Monday, December 7, 2009

The Red Book and The American Kestrel

Each day this week I will discuss topics from C. G. Jung’s The Red Book, along with my perspective and then continue the nature series with individual birds of prey that I have observed here on Turk’s Mountain.

The Red Book
The Red Book was written during a period of Jung’s “self-experiment” from 1913 to 1930 (from age 38 to 55). This was his “metanoia”; his new focus on mythology, folklore and religion, during a period where there was a cultural shift and broad interest in comparative religion. It is written in a formal, highly stylized, religious script and contains many paintings by Jung depicting his dreams and visions. There are many religious references and biblical quotations. While the meaning of the words is timeless, the style and tone is of an earlier time.

In the first part of the book is a color copy of the original in German. The second part contains commentary on Jung’s life and the English translation. Jung puts forward his personal spiritual journey to reclaim his soul by looking deeply within himself and developing a new view on both theology and psychology. In his words, he had been “living in an insane asylum of my own making”.

In viewing his paintings, we see at first, someone who is terribly troubled, maybe even tortured by his past. I would suggest he is bravely facing and interpreting his own personal demons in order to find inner truth and peace.

Here is an example from the book.

Jung had been walking down a street to see the sun shine off the new roof of a cathedral. At that moment he had a “terrible sinful thought” which he tried to ignore. He agonized for several days, until finally convincing himself that it was God himself who wanted him to think this thought much like the biblical example of Adam and Eve and the apple.

At that moment, he saw God “unleash an almighty turd” on the cathedral’s roof crushing the new roof and cathedral. Jung interpreted this as a “direct experience from the living God – standing omnipotent and free above the Bible and Church.”

My Perspective
Some of my friends have suggested I should peel back the curtain on my own experience. So here goes.

Everyday moment, I live in a peace that passes all understanding. It is a world without words. It is a world of beauty and joy, acceptance and surrender. It is not a passive world, but is without judgment or very much thinking at all. In order to write these words, I must step back into the skin of who I used to be.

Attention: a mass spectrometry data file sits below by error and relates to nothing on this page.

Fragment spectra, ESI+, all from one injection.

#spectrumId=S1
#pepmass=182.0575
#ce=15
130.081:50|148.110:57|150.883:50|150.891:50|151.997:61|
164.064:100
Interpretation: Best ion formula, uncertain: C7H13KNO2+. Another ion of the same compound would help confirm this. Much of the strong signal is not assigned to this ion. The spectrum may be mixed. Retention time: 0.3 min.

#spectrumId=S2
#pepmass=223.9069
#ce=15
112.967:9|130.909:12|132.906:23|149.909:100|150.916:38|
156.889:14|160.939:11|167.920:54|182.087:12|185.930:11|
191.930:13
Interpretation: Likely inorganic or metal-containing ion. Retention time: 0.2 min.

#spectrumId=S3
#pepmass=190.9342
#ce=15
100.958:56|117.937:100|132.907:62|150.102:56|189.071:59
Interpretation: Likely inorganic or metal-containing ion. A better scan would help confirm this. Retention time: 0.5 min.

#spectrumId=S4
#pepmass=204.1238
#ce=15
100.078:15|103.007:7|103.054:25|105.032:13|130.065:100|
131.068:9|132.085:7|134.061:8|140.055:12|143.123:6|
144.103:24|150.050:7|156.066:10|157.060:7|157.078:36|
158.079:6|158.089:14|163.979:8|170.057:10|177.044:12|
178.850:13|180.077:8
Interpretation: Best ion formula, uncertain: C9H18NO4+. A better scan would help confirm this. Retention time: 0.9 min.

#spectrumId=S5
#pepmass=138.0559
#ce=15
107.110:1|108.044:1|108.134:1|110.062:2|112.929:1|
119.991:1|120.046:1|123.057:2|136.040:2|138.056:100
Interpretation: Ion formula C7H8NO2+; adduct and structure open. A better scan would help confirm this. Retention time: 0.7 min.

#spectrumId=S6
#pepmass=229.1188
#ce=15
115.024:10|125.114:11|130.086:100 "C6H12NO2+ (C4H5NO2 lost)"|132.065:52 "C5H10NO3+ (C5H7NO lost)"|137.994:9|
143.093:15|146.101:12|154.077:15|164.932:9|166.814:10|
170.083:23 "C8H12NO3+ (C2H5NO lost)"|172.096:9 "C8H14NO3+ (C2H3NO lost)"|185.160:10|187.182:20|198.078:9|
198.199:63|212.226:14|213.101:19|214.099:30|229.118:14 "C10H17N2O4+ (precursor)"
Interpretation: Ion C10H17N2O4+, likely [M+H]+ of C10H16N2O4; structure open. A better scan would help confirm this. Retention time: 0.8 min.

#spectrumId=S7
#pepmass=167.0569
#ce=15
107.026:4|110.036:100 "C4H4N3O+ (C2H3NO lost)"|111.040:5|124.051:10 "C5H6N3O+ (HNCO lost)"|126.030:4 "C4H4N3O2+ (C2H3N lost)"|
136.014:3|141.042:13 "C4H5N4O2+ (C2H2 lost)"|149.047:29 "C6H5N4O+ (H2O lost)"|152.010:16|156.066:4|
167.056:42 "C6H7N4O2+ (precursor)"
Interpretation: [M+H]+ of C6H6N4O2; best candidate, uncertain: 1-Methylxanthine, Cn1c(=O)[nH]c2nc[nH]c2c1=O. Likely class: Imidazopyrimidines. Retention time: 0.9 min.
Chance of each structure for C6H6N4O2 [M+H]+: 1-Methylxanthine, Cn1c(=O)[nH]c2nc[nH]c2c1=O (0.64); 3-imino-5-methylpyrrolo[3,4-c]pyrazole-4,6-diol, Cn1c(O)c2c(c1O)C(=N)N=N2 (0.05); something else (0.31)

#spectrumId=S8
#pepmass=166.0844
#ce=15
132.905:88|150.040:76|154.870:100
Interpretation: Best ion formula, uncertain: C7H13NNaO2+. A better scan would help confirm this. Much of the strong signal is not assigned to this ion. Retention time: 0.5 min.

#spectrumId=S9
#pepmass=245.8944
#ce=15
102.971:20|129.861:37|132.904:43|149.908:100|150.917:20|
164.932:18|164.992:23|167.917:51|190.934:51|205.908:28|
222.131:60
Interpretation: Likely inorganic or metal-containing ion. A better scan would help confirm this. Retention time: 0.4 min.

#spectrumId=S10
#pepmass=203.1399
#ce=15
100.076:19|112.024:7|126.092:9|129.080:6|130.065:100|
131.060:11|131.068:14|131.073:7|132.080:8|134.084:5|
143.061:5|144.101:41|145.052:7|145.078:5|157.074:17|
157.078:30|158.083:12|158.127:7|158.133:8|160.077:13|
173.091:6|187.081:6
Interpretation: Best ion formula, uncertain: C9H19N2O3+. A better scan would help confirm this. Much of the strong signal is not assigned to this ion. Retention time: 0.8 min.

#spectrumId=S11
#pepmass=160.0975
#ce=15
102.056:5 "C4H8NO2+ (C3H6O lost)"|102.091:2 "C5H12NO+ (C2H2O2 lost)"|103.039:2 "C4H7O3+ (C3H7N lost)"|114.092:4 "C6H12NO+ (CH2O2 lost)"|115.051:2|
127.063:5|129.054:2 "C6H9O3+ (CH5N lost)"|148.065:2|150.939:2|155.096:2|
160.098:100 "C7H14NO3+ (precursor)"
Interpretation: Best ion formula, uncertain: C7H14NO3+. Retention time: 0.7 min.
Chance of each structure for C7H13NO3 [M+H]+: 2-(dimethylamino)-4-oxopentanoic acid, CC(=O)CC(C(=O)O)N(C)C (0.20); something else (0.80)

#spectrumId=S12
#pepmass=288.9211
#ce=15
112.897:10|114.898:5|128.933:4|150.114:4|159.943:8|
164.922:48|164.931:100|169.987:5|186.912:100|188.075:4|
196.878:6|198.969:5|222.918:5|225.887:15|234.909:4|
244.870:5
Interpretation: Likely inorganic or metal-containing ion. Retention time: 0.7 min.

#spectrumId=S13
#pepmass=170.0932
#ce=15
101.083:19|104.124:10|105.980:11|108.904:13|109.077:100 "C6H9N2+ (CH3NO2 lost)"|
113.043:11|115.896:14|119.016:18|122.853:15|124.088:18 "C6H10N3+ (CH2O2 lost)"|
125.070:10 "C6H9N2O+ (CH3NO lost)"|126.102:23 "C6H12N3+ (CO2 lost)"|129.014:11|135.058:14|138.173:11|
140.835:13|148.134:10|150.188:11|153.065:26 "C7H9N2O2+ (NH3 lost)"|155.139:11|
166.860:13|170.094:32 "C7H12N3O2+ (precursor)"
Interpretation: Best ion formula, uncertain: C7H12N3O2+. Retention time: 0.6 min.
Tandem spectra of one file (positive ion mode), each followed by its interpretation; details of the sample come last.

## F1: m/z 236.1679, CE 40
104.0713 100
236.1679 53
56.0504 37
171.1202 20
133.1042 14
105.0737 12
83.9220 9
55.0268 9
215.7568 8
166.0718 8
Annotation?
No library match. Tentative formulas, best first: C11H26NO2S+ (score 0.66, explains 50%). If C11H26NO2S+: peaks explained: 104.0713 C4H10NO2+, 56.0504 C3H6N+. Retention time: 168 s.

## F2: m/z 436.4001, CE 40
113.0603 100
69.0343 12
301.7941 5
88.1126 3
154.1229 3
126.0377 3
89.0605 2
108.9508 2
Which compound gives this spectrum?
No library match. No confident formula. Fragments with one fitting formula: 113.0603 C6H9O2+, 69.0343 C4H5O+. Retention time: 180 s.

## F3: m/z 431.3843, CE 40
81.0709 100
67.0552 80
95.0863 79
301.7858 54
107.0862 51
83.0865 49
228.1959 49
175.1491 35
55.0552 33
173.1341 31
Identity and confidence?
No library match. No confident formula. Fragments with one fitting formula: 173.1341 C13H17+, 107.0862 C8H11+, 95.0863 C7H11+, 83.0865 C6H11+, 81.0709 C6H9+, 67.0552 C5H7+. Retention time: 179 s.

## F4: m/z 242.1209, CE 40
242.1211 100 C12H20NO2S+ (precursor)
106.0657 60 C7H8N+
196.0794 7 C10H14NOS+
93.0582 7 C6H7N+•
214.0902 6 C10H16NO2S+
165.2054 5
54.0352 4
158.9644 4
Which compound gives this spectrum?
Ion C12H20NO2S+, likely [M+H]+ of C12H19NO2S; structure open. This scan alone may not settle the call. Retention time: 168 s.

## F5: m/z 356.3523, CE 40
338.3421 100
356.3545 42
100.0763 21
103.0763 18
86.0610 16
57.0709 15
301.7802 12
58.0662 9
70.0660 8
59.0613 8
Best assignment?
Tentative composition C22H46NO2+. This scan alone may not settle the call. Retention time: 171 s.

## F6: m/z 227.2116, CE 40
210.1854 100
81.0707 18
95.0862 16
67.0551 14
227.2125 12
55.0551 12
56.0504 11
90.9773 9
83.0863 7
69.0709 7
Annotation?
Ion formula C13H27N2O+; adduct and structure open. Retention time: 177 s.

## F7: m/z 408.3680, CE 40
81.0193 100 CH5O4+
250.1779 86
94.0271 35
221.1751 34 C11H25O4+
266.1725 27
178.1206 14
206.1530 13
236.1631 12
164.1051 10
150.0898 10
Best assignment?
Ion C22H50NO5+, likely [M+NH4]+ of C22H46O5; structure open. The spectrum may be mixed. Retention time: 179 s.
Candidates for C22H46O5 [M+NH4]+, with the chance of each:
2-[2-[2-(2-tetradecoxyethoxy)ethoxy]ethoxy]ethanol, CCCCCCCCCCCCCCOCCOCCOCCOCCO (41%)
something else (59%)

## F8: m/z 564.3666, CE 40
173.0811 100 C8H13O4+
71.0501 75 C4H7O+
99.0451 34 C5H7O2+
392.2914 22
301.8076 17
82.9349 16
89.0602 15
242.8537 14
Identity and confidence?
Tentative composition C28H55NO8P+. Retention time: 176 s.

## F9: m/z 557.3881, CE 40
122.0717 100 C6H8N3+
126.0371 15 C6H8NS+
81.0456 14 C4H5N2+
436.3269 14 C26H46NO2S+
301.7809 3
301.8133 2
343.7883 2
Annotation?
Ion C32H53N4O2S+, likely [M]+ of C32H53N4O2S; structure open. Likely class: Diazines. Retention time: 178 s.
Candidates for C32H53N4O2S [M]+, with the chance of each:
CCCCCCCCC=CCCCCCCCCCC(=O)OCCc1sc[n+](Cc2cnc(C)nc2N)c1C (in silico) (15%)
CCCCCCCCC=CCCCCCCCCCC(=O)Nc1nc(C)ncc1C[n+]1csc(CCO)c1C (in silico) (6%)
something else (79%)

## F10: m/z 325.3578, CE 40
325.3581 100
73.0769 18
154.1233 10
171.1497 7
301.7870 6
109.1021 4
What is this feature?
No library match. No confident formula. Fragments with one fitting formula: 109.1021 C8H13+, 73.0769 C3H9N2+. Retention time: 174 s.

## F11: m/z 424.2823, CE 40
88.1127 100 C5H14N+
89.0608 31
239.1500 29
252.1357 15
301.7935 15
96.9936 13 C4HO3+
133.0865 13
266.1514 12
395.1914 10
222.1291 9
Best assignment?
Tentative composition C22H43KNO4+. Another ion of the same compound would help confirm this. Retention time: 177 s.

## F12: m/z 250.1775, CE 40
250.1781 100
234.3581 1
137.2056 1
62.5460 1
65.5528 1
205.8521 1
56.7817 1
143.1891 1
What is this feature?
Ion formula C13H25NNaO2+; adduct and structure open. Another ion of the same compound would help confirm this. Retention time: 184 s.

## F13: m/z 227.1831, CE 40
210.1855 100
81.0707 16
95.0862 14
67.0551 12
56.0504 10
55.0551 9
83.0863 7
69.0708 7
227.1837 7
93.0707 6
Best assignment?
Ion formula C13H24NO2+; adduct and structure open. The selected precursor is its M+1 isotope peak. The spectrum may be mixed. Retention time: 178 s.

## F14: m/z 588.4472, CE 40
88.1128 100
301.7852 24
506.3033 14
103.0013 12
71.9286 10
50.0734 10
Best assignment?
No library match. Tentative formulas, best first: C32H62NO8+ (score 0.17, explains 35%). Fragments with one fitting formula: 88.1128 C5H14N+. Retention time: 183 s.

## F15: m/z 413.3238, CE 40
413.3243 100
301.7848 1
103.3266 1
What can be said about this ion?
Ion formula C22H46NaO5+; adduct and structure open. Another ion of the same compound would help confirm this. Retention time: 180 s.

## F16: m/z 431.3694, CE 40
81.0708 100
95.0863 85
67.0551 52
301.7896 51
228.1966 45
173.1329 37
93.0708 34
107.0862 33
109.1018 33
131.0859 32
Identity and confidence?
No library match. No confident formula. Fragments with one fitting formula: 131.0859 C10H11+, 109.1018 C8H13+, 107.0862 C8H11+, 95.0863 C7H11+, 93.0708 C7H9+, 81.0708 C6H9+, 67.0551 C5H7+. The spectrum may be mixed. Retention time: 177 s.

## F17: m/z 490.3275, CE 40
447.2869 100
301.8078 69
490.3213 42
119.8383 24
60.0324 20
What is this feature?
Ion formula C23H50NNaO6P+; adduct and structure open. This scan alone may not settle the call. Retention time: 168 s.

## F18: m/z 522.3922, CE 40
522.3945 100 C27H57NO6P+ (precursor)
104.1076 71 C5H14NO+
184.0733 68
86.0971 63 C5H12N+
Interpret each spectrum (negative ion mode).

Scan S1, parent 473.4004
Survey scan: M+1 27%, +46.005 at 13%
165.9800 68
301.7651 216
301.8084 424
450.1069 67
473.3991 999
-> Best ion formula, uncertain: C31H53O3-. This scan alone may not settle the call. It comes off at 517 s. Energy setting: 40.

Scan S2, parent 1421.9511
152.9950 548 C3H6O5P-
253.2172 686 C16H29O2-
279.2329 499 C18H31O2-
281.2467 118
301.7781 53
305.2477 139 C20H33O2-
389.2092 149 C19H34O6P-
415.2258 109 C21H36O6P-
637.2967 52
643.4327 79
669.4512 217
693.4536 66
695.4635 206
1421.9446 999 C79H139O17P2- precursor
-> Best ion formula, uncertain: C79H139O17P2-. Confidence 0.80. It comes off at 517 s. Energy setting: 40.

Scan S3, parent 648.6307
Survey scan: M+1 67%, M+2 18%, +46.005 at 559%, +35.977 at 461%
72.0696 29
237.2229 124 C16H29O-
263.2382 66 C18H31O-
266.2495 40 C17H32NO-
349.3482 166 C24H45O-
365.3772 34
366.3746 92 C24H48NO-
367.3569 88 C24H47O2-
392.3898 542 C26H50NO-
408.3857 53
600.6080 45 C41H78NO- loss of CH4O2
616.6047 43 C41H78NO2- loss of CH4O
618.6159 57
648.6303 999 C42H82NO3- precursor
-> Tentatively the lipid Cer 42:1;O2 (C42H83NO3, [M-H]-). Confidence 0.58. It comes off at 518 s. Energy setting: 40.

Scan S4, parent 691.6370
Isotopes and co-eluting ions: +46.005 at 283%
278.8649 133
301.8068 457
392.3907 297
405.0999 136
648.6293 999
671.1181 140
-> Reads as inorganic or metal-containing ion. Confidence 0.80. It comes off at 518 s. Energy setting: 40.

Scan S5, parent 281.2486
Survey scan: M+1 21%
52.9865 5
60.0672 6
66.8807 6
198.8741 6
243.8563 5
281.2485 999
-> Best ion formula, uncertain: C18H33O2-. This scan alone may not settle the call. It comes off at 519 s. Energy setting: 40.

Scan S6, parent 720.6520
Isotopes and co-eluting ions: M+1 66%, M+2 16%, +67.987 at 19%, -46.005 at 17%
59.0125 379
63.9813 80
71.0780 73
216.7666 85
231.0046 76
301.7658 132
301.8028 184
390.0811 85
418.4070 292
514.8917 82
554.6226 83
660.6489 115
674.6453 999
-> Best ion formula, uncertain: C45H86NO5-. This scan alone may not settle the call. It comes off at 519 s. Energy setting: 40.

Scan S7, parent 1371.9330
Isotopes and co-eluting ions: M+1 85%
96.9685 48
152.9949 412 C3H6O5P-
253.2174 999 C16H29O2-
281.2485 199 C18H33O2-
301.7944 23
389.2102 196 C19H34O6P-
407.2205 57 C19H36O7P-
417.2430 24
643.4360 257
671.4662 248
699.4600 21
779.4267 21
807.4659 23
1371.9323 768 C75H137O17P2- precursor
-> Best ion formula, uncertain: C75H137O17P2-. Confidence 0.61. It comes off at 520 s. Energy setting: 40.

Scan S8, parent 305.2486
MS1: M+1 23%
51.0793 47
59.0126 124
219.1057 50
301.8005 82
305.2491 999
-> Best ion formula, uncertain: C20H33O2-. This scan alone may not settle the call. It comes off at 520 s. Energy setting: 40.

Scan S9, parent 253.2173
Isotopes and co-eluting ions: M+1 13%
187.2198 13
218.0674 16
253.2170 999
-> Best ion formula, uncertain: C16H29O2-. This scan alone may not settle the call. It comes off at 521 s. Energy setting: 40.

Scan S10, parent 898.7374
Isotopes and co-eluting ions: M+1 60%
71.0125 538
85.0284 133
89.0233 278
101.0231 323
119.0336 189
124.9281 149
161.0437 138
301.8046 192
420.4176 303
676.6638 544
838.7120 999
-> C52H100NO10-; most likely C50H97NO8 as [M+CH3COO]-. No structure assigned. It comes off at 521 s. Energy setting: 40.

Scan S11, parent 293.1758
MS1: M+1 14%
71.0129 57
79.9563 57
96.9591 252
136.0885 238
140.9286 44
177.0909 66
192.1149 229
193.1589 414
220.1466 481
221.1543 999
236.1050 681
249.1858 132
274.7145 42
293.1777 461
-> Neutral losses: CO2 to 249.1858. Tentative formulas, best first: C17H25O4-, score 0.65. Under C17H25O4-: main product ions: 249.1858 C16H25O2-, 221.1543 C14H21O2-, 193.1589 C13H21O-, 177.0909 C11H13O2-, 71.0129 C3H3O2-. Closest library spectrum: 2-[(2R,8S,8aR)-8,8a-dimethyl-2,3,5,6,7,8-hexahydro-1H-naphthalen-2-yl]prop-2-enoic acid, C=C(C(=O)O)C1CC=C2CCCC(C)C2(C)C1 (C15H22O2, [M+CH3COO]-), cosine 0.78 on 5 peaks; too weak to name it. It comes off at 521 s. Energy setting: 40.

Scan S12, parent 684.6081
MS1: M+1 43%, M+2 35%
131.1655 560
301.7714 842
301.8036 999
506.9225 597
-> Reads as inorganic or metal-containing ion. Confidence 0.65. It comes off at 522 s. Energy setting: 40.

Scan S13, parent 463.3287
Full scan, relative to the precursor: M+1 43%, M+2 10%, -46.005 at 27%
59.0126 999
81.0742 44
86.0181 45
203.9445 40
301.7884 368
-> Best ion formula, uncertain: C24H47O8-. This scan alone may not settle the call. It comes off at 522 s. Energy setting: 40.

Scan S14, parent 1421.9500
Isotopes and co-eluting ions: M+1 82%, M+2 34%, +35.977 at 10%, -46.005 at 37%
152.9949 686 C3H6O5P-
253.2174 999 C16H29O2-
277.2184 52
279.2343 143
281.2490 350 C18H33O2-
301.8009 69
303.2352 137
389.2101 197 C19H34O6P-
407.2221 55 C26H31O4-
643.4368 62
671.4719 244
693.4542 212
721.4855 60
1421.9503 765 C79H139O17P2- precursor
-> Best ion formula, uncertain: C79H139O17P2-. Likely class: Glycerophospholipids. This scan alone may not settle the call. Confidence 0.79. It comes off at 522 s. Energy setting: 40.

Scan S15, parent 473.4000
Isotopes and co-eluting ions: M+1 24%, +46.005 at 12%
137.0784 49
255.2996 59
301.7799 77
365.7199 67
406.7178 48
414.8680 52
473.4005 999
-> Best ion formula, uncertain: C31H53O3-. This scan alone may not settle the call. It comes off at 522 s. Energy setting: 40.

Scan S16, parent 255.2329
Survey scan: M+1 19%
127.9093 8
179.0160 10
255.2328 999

I am only in the beginning of my review of the Red Book, so I don’t yet have a complete perspective. But this is what I see so far. I see an extraordinary man who had the courage to face his demons, because somewhere down deep, he knew that this was not who he really was. He knew that he was a victim of the socialization and indoctrination of his time.

Tomorrow – Jung’s “Intoxication with Myth”

Today’s Nature topic
And, now on to today’s nature topic - the birds of prey. These majestic birds are a constant reminder that life lives off of life. Each of them have informed me and made my life fuller. I salute each of them and show my deep respect with this small recognition.

Today – American Kestrel (Sparrow Hawk)
Tuesday - Red-Tailed Hawk
Wednesday - Osprey (Fish Hawk)
Thursday - Eastern Screech Owl
Friday - Great Blue Heron and Belted Kingfisher

American Kestrel (Sparrow Hawk)
I first heard about the Kestrel when I started building bird houses a few years ago. The plans for my screech owl box also accommodate the American Kestrel. I saw my first one several months later. It is a very colorful bird in a very compact package, 9-12”. As soon as I saw him, I knew what he was; it was only later that I looked him up in my Audubon book and confirmed the sighting. I now see them several times a summer. On my place they stay to the lower, wooded creek areas.

A hunter of small birds and mammals, these diminutive hawks fly low along the ground, unlike their soaring, larger cousin, the red-tailed hawk. The kestrel stands proudly erect on a point of observation waiting patiently for the scene to unfold. It will then fly low; darting left and right until it secures its prey in its talons, returning to its stand to devour its prey. It’s hard to believe that it took me 50 years to see my first one, while they have been near me all along.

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